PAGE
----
Dr. Donahue completed undergraduate and medical education at Washington University in St. Louis, followed by an internal medicine residency at the Hospital of the University of Pennsylvania and fellowships in cardiology and cardiac electrophysiology at the Johns Hopkins University. After completion of his medical training in 1999, Dr. Donahue served on the medical faculty at Johns Hopkins, where he attained the rank of Associate Professor prior to his 2005 relocation to Case Western Reserve University-MetroHealth Campus. He was promoted to Professor at Case Western in 2011. In 2013, Dr. Donahue relocated to the University of Massachusetts Medical School to start a position as Director of Electrophysiology Research.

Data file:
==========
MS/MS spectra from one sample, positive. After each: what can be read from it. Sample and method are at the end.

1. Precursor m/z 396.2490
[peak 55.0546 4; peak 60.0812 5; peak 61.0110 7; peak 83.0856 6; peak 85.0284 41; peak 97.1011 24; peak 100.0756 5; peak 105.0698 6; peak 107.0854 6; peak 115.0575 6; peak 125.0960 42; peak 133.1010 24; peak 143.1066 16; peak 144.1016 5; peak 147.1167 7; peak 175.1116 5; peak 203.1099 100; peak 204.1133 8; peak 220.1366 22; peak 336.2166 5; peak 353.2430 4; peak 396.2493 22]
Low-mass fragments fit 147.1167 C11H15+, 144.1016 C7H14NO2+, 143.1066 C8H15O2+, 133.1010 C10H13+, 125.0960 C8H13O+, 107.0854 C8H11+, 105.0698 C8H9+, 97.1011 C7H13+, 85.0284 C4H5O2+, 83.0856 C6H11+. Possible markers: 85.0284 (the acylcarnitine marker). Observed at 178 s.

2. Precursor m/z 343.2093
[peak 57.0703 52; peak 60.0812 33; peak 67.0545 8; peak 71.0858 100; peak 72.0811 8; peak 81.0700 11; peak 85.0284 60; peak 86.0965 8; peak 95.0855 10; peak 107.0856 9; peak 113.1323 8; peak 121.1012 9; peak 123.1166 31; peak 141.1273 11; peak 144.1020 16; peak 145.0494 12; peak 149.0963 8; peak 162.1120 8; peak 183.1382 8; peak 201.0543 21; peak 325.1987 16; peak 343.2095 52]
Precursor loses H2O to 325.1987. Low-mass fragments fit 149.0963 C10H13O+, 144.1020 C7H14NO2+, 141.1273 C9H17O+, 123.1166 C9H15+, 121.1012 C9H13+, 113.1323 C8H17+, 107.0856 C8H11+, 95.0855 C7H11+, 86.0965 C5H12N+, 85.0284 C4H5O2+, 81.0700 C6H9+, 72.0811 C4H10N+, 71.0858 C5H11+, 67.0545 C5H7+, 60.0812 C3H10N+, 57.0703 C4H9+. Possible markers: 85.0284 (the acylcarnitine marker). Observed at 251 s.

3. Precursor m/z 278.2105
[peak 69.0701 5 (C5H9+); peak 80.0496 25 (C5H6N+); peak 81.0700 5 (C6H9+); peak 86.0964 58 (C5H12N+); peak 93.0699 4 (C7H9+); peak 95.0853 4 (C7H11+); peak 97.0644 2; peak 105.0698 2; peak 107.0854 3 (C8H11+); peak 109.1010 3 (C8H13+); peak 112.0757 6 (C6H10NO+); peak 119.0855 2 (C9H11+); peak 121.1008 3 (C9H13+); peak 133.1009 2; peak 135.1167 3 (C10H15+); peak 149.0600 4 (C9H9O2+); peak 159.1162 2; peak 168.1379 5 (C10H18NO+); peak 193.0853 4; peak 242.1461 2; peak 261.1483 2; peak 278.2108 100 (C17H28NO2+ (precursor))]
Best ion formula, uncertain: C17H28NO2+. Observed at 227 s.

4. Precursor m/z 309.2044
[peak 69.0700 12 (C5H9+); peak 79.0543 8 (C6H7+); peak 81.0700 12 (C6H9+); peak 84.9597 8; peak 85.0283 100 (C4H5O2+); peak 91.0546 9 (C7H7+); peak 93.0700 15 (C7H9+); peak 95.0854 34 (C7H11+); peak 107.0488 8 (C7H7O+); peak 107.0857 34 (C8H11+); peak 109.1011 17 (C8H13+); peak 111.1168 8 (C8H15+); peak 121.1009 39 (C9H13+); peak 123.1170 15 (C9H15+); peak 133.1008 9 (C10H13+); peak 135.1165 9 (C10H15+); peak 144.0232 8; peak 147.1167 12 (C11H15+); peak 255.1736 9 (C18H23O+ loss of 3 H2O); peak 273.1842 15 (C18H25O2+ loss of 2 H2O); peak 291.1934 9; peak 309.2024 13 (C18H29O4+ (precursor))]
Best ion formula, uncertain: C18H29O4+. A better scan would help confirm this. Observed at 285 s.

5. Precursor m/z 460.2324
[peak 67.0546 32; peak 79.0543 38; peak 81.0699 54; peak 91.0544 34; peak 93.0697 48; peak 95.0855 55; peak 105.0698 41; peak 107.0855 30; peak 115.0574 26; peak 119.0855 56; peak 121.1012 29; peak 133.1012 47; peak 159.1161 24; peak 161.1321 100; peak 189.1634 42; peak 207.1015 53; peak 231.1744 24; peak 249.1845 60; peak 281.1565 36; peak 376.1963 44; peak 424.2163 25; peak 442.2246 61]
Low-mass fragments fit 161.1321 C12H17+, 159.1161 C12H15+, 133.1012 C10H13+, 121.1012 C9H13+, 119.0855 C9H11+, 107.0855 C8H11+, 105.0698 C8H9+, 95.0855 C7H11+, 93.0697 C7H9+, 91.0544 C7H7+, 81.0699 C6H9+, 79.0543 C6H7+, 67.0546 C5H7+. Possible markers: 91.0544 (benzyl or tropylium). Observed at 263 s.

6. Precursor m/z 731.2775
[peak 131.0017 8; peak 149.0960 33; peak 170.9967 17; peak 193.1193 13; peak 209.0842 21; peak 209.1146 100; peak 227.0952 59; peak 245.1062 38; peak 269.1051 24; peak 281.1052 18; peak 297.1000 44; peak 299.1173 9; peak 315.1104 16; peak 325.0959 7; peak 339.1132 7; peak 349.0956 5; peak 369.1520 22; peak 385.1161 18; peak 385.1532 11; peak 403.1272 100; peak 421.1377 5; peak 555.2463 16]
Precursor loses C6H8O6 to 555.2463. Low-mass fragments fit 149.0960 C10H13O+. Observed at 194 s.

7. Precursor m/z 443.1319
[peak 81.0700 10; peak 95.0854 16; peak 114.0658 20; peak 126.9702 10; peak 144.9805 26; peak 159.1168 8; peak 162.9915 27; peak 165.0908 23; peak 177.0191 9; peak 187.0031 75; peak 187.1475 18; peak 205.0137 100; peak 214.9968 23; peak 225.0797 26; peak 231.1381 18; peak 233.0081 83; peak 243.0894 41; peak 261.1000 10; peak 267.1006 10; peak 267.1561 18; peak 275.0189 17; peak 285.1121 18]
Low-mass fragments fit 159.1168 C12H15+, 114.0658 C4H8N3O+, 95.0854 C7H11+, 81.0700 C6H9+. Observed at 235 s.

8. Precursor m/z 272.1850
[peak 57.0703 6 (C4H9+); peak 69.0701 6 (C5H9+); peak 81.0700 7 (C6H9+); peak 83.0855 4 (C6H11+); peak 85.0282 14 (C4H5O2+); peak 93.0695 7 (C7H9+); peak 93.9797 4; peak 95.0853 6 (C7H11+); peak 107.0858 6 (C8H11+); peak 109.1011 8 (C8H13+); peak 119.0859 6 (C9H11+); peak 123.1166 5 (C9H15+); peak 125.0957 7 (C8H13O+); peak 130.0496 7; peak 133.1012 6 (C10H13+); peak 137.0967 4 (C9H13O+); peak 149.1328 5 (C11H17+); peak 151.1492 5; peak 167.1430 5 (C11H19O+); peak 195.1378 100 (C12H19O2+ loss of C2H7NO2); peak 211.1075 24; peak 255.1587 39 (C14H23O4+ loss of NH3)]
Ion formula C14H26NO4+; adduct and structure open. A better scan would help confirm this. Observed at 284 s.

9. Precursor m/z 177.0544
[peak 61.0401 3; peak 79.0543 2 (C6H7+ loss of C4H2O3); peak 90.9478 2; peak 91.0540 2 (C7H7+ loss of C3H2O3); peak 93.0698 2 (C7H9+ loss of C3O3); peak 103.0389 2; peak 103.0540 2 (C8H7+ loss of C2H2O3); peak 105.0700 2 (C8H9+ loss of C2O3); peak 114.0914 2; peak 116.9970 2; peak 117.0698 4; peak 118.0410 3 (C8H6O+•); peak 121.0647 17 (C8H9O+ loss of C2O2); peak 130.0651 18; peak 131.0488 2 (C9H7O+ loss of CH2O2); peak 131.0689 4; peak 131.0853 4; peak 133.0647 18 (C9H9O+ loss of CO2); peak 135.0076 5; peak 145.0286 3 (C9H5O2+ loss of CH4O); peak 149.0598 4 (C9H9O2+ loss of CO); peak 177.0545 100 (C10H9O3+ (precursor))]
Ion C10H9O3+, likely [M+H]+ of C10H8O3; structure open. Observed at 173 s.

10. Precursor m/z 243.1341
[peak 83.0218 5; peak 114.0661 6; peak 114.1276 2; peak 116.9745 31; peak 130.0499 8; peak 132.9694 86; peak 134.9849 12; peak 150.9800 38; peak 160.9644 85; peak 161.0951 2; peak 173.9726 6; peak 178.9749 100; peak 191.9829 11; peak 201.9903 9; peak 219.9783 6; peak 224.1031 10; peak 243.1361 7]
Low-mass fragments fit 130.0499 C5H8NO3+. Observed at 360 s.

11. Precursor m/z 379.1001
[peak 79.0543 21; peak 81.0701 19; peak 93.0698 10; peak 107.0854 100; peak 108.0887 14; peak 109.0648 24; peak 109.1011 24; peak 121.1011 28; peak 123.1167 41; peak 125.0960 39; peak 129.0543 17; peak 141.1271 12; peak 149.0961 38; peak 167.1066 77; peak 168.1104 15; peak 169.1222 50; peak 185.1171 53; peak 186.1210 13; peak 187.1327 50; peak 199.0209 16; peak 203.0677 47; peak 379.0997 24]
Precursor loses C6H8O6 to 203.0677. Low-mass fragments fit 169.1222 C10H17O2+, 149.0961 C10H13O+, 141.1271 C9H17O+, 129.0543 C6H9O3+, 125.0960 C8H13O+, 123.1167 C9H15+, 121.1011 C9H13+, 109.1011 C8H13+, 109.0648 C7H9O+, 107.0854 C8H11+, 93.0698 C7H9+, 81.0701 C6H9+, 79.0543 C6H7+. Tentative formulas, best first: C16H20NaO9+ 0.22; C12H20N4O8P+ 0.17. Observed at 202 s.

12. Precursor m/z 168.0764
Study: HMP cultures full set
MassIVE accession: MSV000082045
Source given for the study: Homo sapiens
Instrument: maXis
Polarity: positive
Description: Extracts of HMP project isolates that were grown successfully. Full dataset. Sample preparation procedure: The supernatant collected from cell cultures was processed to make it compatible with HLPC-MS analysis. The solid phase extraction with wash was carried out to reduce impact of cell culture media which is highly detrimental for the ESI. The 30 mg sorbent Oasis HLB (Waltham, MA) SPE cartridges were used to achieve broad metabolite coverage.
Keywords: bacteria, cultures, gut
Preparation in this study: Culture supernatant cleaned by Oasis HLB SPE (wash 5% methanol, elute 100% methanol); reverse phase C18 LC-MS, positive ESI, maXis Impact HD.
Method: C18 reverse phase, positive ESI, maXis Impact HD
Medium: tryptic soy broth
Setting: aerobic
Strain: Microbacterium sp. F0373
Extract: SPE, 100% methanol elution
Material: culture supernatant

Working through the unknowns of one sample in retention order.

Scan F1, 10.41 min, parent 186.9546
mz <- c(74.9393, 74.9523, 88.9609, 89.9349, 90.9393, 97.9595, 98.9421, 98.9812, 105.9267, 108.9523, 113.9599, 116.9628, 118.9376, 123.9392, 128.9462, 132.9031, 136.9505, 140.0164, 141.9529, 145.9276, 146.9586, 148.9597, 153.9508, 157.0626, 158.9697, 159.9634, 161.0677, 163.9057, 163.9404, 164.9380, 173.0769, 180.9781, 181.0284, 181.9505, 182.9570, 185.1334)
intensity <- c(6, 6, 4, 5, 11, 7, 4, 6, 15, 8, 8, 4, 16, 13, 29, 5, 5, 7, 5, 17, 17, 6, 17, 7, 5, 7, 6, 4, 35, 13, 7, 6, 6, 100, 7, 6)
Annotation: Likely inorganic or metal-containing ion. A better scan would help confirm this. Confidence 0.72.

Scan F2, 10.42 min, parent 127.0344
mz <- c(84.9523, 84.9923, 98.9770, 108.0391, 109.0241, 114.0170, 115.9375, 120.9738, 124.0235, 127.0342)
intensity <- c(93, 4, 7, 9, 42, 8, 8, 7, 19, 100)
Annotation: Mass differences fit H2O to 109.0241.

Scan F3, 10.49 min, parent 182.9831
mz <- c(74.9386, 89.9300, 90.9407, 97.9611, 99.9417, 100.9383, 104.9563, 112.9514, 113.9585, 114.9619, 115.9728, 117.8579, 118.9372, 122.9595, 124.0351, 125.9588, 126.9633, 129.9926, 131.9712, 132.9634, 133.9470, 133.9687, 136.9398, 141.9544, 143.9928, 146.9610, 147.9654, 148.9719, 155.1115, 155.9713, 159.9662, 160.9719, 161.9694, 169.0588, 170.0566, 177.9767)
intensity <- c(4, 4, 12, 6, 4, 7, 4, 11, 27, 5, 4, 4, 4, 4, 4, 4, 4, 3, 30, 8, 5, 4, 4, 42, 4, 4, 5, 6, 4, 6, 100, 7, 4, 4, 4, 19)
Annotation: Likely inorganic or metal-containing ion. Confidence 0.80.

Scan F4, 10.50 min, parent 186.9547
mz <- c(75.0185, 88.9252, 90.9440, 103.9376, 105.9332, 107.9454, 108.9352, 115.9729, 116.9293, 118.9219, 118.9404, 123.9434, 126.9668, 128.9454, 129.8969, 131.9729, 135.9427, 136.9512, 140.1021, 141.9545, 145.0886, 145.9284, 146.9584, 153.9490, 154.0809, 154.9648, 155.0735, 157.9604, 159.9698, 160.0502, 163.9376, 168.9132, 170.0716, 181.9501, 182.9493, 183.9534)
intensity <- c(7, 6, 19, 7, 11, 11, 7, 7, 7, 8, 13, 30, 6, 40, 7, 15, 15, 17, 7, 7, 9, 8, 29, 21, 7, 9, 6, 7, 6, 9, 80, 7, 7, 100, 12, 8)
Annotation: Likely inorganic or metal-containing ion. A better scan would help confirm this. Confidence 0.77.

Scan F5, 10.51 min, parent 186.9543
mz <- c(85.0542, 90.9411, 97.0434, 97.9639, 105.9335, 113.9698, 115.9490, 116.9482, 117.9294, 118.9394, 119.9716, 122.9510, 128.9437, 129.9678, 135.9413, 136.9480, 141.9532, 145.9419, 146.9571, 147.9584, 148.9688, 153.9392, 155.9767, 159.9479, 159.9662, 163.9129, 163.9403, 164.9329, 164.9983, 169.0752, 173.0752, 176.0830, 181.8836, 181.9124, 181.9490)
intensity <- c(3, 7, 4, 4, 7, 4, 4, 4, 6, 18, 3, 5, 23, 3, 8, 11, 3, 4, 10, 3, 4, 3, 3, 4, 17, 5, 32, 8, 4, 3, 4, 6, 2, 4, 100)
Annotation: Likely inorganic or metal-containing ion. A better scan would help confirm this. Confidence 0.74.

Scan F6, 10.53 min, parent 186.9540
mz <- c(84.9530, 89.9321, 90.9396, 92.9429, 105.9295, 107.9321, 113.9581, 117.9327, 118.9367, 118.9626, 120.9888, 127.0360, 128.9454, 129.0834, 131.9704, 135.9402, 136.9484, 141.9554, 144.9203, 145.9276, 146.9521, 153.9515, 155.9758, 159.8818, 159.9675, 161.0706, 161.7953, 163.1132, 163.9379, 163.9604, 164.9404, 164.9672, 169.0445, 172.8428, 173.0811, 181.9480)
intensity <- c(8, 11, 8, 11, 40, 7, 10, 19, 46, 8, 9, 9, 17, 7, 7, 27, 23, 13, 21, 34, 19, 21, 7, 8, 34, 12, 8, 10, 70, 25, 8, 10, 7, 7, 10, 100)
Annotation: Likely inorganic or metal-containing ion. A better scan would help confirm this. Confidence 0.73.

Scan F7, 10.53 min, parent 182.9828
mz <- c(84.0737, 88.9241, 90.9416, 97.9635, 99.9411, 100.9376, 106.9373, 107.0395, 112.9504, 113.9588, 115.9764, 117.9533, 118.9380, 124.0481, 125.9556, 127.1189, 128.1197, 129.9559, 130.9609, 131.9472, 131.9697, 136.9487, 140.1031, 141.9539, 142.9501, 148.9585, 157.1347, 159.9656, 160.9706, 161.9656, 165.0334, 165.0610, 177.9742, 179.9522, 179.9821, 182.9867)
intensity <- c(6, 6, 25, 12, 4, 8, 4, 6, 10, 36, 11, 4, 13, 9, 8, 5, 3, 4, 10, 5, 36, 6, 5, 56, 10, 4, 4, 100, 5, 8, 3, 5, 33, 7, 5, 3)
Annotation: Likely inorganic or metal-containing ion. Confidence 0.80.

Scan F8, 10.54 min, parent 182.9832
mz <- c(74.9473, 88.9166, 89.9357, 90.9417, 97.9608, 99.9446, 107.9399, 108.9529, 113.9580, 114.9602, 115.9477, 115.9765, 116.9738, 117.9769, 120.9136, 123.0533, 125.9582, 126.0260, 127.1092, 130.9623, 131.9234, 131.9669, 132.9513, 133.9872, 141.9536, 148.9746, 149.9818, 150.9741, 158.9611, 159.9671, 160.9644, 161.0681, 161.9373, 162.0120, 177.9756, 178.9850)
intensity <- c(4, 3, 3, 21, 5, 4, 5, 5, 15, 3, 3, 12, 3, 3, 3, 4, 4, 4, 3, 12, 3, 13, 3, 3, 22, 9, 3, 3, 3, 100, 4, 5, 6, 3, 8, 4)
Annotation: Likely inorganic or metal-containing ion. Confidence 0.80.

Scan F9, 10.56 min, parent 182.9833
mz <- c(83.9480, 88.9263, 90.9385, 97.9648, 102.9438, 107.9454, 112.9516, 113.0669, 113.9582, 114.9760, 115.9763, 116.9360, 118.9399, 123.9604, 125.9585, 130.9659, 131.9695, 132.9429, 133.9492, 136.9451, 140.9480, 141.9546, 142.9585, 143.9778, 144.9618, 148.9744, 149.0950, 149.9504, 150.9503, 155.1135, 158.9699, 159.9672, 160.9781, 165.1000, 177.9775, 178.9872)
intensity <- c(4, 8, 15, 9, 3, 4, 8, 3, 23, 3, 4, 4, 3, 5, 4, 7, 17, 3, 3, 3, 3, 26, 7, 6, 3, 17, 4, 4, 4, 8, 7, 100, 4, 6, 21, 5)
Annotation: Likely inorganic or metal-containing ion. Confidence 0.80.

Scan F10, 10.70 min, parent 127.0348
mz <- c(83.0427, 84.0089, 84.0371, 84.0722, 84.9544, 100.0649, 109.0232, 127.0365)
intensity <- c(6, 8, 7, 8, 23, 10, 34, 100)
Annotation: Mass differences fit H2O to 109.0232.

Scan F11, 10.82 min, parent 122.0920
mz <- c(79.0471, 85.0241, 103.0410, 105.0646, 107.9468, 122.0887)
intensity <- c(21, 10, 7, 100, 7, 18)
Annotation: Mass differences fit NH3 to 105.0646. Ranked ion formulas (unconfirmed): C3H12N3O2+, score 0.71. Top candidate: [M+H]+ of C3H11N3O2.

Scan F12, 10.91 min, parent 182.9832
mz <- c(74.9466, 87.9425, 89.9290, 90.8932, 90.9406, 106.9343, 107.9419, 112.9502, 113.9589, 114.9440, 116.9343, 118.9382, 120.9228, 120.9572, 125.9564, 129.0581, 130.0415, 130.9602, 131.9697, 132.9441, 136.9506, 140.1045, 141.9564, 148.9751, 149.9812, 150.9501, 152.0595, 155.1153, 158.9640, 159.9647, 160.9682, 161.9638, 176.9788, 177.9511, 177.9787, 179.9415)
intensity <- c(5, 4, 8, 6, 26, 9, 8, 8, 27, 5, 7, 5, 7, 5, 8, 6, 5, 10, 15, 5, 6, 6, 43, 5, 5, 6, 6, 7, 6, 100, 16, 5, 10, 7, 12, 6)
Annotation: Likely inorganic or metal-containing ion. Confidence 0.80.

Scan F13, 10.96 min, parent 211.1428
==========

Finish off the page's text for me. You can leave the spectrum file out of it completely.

Dr. Donahue’s primary research interests are the elucidation of mechanisms, and from that, the development of therapies for cardiac arrhythmias. As a means to that end, the Donahue lab has developed several gene therapy methods and created novel animal models of cardiac arrhythmias. The Donahue lab was first to show efficacy of gene therapy for a cardiac arrhythmia in a 12/2000 Nature Medicine publication documenting heart rate control in atrial fibrillation after atrioventricular nodal gene transfer of Gαi2. More recently, the lab demonstrated complete elimination of post-myocardial infarction ventricular arrhythmias(Nature Medicine 12/2006) and reduction in atrial fibrillation vulnerability in porcine disease models after potassium channel and connexin gene transfer. Ongoing interests include the investigation of mechanisms for ischemic and post-infarct ventricular arrhythmias and chronic atrial fibrillation, the development of improved gene delivery methods, and the use of these methods for arrhythmia gene therapy.